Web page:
What you see. The starting point for addressing any equine health related issue is your observation.


Abdomen or Belly seems Rigid, Painful to Pressure


Horses experiencing various illnesses, injuries, or abdominal pain (colic) may "splint" their abdomen. Their belly may appear tucked up and rigid, "drawn up" or distended. The abdominal wall may feel hard to the touch. Pressure with fingers or a hand may cause the horse to grunt, kick, move away, or withdraw in pain.

Taken alone, with no other sign of illness or injury this finding may not be that significant. Keep in mind that horses can learn an evasion response to being touched around the flank and mislead their owners into thinking they are in pain. If seen in combination with other findings though, especially colic, poor appetite or depression, it can be very significant.

  • Code Red

    Call Your Vet Immediately, Even Outside Business Hours
    • If you notice signs of colic, along with this sign.
    • If the results of the Whole Horse Exam (WHE) in the resting horse indicate fever (Temp >101F/38.3C) or heart rate greater than 48 BPM.
  • Code Orange

    Call Your Vet at Their First Available Office Hours
    • If the results of the Whole Horse Exam (WHE) suggest the horse is otherwise normal.

your role


What To Do

Assess your horse's general health using the Whole Horse Exam (WHE), paying particular attention to attitude and appetite, the presence of colic signs, heart rate, hydration and gut sounds. Also carefully assess the area itself. Maybe there is a traumatic injury or other local problem there. Gently feel the belly looking for injury, swelling or a pain response.

Compare the feel of the abdomen on left and right sides. Differentiate an evasion response from true pain by keeping your hand pressure there even if the horse withdraws, and only remove it when they yield (stop and accept the touch). Feel the muscles along the back looking for soreness, stiffness or swelling. Lead the horse and turn it both ways at the walk, looking for any deviation from normal movement. Share your findings and concerns with your vet.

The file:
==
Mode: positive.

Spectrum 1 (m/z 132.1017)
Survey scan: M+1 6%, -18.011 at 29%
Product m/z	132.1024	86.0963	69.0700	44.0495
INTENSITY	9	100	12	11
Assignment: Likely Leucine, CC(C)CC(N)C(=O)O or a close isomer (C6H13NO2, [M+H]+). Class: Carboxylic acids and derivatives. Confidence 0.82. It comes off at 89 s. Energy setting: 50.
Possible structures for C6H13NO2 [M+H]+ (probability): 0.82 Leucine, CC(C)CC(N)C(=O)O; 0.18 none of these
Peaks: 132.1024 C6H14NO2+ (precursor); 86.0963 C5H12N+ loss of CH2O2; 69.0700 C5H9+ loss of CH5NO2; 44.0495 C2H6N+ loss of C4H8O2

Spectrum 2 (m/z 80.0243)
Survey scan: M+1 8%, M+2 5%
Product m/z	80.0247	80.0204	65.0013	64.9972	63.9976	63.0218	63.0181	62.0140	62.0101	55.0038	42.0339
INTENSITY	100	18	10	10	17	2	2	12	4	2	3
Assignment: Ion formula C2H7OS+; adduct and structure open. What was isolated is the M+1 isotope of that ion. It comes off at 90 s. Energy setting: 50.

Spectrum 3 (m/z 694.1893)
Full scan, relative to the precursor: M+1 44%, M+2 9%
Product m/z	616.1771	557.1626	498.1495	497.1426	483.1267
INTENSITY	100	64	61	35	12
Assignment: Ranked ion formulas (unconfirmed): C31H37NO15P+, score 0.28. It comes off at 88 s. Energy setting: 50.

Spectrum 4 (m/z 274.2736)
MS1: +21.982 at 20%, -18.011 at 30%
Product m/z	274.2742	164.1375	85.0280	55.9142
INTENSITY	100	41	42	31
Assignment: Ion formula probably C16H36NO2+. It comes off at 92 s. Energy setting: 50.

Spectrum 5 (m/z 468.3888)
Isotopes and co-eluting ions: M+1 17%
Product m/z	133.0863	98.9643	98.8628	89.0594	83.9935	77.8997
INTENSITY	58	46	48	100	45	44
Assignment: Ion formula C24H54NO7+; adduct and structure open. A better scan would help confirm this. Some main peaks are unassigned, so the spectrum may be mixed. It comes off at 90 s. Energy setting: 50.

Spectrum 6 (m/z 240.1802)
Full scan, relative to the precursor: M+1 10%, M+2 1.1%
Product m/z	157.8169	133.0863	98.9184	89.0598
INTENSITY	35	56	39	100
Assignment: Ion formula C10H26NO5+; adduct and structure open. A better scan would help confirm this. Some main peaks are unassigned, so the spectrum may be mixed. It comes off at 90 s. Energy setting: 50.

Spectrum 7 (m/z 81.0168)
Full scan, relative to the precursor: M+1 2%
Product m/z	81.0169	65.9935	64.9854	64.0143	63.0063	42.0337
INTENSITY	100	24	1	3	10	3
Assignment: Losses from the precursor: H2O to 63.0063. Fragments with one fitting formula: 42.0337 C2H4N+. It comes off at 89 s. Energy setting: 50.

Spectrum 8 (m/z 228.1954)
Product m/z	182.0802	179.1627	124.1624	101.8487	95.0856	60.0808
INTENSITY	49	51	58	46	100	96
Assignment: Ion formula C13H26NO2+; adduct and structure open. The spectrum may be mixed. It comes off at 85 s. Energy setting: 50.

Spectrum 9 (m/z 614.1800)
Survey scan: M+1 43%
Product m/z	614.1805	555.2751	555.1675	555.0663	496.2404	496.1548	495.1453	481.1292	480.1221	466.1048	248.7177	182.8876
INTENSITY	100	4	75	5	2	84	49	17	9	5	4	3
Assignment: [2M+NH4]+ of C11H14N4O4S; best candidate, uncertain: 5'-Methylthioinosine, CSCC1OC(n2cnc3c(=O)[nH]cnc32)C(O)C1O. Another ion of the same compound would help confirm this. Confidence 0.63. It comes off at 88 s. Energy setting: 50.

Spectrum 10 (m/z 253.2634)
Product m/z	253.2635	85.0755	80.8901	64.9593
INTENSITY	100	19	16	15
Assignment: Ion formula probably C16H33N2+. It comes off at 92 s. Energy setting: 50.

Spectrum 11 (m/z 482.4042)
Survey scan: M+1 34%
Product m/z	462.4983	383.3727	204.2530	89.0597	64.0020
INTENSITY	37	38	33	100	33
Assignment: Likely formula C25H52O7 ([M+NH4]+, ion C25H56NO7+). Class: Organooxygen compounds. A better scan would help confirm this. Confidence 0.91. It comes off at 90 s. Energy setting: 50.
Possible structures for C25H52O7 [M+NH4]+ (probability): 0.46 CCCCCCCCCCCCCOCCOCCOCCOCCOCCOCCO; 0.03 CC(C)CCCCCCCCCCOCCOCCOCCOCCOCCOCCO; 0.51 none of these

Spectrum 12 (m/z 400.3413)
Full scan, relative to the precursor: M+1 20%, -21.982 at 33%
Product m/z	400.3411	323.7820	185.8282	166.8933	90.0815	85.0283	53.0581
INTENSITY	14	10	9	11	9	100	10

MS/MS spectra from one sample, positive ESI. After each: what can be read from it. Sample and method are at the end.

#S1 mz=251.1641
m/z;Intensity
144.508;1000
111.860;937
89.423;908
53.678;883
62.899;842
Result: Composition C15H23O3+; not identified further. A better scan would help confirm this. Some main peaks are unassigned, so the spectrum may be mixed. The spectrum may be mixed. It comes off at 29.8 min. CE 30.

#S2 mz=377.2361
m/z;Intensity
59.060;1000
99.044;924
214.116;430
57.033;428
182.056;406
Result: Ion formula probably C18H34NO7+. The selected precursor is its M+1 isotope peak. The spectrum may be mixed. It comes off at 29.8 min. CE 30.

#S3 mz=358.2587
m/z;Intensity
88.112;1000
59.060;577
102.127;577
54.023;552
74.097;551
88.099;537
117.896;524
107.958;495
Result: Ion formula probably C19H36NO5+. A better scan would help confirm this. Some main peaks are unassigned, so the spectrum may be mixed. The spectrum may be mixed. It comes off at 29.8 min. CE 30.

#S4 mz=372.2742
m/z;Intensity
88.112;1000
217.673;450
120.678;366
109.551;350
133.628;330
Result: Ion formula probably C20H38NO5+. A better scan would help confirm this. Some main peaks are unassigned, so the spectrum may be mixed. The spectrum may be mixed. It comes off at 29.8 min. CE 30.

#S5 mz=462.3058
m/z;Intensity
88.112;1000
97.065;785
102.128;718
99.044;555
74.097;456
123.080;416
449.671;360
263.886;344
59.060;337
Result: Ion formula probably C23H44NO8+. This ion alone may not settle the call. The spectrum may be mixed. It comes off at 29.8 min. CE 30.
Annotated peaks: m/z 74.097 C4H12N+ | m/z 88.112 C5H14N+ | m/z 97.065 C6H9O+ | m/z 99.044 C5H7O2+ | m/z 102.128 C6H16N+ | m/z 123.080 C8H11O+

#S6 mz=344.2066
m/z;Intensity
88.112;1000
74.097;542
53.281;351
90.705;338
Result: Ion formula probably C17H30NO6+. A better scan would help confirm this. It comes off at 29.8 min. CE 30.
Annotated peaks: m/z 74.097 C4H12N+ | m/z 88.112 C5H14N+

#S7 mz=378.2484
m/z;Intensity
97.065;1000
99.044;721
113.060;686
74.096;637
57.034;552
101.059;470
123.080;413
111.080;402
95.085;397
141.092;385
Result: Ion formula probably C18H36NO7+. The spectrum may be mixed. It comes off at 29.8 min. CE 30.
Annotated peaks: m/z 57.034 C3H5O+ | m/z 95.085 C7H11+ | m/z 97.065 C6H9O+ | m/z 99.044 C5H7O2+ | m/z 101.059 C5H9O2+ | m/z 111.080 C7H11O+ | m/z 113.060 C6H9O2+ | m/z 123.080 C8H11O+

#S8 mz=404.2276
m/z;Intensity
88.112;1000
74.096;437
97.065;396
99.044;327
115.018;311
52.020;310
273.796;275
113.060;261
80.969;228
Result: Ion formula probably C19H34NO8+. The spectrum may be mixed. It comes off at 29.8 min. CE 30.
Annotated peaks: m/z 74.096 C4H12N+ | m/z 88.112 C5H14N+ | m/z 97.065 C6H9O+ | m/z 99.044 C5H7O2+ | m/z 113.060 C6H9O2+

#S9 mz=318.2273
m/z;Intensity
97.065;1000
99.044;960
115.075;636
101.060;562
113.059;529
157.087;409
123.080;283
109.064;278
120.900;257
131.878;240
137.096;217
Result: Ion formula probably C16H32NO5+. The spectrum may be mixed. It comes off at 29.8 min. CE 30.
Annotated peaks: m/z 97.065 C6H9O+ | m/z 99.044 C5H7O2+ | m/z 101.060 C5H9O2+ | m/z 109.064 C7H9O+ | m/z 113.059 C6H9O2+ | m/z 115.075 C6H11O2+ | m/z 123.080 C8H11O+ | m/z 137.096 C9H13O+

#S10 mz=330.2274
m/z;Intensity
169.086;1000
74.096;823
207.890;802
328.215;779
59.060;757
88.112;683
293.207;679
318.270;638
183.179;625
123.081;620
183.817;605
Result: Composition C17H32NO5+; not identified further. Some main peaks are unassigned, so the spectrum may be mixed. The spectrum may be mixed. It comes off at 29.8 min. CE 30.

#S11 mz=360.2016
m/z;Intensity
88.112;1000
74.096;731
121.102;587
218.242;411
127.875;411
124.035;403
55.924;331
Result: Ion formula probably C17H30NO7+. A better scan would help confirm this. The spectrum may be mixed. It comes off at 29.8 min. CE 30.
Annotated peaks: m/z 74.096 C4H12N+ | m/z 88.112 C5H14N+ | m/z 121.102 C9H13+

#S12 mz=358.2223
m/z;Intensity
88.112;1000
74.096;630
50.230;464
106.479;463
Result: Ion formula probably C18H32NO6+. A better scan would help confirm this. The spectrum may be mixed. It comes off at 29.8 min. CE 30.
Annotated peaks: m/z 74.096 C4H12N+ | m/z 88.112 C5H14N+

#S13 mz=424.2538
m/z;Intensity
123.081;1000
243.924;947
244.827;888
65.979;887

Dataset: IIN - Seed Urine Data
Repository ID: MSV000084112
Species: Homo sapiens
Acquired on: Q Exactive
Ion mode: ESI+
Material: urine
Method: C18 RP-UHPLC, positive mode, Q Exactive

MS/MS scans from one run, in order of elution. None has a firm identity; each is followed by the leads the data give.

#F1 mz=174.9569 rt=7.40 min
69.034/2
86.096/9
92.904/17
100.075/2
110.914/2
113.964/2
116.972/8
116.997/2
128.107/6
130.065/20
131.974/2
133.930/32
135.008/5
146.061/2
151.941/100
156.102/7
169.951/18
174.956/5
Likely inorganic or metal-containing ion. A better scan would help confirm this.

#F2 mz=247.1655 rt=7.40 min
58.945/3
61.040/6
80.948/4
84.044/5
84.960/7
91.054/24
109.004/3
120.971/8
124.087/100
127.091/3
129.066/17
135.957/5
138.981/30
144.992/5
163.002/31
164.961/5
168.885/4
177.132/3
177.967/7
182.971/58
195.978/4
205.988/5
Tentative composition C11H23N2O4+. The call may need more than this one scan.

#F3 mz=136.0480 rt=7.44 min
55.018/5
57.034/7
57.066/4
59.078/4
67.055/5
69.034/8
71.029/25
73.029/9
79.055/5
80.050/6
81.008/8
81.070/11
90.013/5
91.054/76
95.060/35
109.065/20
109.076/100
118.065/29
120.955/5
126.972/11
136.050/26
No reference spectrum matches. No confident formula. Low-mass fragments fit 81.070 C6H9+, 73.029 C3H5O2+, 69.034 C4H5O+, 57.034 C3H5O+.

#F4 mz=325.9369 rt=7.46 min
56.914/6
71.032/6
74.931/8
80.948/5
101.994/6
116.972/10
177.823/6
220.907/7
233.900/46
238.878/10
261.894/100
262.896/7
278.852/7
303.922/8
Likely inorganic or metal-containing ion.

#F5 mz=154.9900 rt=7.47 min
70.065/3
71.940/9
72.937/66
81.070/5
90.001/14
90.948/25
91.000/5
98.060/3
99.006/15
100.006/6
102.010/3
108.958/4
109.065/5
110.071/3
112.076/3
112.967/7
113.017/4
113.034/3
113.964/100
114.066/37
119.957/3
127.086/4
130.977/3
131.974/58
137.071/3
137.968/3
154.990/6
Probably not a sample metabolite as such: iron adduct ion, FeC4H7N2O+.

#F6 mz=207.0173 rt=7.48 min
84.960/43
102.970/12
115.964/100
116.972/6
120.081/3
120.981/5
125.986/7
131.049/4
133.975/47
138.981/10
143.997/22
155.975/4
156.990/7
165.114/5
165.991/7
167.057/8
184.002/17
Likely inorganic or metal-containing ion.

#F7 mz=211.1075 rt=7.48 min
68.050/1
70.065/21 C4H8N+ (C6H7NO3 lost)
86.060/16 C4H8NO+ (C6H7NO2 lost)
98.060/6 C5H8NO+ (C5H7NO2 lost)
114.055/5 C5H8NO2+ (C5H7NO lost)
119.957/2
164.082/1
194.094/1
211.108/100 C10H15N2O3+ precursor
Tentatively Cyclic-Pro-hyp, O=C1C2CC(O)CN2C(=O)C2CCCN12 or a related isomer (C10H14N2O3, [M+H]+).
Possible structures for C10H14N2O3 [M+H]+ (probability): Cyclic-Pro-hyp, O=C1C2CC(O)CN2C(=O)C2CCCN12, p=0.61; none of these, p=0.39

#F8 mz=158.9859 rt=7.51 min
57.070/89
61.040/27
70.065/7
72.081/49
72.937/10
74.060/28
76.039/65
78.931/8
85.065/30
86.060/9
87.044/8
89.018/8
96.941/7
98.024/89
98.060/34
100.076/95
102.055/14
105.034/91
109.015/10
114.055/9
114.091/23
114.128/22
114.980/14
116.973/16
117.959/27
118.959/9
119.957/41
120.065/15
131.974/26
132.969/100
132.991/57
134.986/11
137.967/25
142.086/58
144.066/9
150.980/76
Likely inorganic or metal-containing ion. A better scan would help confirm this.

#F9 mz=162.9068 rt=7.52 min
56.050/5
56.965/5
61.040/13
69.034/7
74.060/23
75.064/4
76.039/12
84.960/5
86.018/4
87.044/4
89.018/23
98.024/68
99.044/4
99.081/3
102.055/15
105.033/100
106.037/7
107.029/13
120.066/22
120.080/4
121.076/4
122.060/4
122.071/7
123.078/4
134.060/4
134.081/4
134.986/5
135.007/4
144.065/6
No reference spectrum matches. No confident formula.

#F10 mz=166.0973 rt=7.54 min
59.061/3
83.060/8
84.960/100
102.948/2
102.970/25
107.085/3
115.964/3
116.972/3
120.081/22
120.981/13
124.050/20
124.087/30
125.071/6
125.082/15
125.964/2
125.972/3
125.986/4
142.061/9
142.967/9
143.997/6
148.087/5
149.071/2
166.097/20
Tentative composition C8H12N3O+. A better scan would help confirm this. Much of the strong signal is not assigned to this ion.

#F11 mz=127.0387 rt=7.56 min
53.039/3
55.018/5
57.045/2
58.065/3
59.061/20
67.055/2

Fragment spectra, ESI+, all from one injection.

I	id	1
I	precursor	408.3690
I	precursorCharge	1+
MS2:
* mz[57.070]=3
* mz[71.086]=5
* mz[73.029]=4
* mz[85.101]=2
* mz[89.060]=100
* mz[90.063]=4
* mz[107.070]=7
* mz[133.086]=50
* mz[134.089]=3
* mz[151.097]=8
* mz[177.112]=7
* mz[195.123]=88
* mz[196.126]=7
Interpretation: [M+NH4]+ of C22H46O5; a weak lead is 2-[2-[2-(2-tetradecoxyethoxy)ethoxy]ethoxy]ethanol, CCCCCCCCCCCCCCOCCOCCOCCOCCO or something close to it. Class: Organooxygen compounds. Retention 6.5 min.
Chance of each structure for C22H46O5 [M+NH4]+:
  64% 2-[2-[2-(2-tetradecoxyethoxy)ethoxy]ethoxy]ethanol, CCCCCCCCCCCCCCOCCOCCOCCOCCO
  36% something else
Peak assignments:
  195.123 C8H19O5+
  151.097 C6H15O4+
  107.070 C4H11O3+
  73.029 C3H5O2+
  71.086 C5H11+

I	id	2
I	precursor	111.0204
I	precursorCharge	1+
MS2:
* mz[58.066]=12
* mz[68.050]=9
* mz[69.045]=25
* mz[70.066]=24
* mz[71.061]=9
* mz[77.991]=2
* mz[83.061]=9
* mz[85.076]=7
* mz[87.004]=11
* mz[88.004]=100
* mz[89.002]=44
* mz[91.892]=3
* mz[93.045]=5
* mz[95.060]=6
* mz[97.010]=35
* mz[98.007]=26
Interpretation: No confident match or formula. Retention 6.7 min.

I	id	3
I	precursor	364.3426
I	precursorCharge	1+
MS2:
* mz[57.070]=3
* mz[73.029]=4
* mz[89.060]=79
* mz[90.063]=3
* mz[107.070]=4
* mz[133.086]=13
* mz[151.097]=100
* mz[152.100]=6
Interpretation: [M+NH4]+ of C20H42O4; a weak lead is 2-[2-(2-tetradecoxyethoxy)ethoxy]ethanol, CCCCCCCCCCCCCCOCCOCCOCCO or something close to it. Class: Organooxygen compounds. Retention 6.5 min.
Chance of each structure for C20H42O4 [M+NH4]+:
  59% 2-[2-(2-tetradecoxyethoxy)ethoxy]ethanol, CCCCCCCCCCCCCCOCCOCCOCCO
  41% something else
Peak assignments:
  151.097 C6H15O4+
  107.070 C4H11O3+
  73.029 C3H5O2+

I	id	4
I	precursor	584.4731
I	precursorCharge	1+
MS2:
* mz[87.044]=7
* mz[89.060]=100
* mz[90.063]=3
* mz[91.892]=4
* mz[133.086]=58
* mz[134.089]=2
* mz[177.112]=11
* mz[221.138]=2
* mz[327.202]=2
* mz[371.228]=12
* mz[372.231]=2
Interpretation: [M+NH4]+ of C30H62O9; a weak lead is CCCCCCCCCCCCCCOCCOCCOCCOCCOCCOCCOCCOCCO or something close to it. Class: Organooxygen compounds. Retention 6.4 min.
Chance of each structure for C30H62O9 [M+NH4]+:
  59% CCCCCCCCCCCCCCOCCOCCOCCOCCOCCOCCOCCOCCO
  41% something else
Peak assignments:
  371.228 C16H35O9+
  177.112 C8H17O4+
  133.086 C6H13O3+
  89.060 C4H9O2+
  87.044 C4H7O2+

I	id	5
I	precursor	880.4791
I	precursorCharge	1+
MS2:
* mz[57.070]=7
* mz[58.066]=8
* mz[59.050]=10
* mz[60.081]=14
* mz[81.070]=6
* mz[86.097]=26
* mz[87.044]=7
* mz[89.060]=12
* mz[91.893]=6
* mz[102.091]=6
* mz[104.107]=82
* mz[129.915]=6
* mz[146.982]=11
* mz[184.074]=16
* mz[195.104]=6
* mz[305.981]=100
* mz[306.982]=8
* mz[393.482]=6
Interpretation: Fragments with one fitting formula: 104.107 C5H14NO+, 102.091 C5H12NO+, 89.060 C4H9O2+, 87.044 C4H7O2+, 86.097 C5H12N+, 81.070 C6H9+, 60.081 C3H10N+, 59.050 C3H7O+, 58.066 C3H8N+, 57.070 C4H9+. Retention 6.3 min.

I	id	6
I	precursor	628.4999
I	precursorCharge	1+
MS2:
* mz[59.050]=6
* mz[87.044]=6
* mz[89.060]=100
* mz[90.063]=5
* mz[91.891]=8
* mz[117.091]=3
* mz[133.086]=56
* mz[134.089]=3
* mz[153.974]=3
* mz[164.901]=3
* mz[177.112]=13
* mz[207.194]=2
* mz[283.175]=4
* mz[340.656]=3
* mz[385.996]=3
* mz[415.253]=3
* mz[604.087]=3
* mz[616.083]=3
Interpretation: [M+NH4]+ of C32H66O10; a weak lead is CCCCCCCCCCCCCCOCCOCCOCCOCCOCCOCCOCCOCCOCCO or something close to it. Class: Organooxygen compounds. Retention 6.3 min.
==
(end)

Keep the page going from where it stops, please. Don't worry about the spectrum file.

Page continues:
your vet's role

Your vet will evaluate general health, looking for underlying causes for this finding. They will also carefully evaluate the abnormal area as well, hopefully separating a behavioral problem from a physical one.
Questions Your Vet Might Ask:
  • When did you first notice this?
  • When did you last notice that your horse was ok?
  • Is the horse showing any signs of abdominal pain (colic)?
  • How is your horse's attitude and appetite?
  • Will the horse walk freely in hand or do they resist?
  • What are the results of the Whole Horse Exam (WHE)?
  • Does the horse show pain when pressure is applied to the area?
  • If you turn the horse sharply each way at the walk, does it seem to walk normally?
  • Is there digital pulse or heat in foot or feet?

Diagnoses Your Vet May Consider

The cause of the problem. These are conditions or ailments that are the cause of the observations you make.

Very Common
Less Common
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Treatments Your Vet May Recommend

A way to resolve the condition or diagnosis. Resolving the underlying cause or treating the signs of disease (symptomatic treatment)

Very Common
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Author: Doug Thal DVM Dipl. ABVP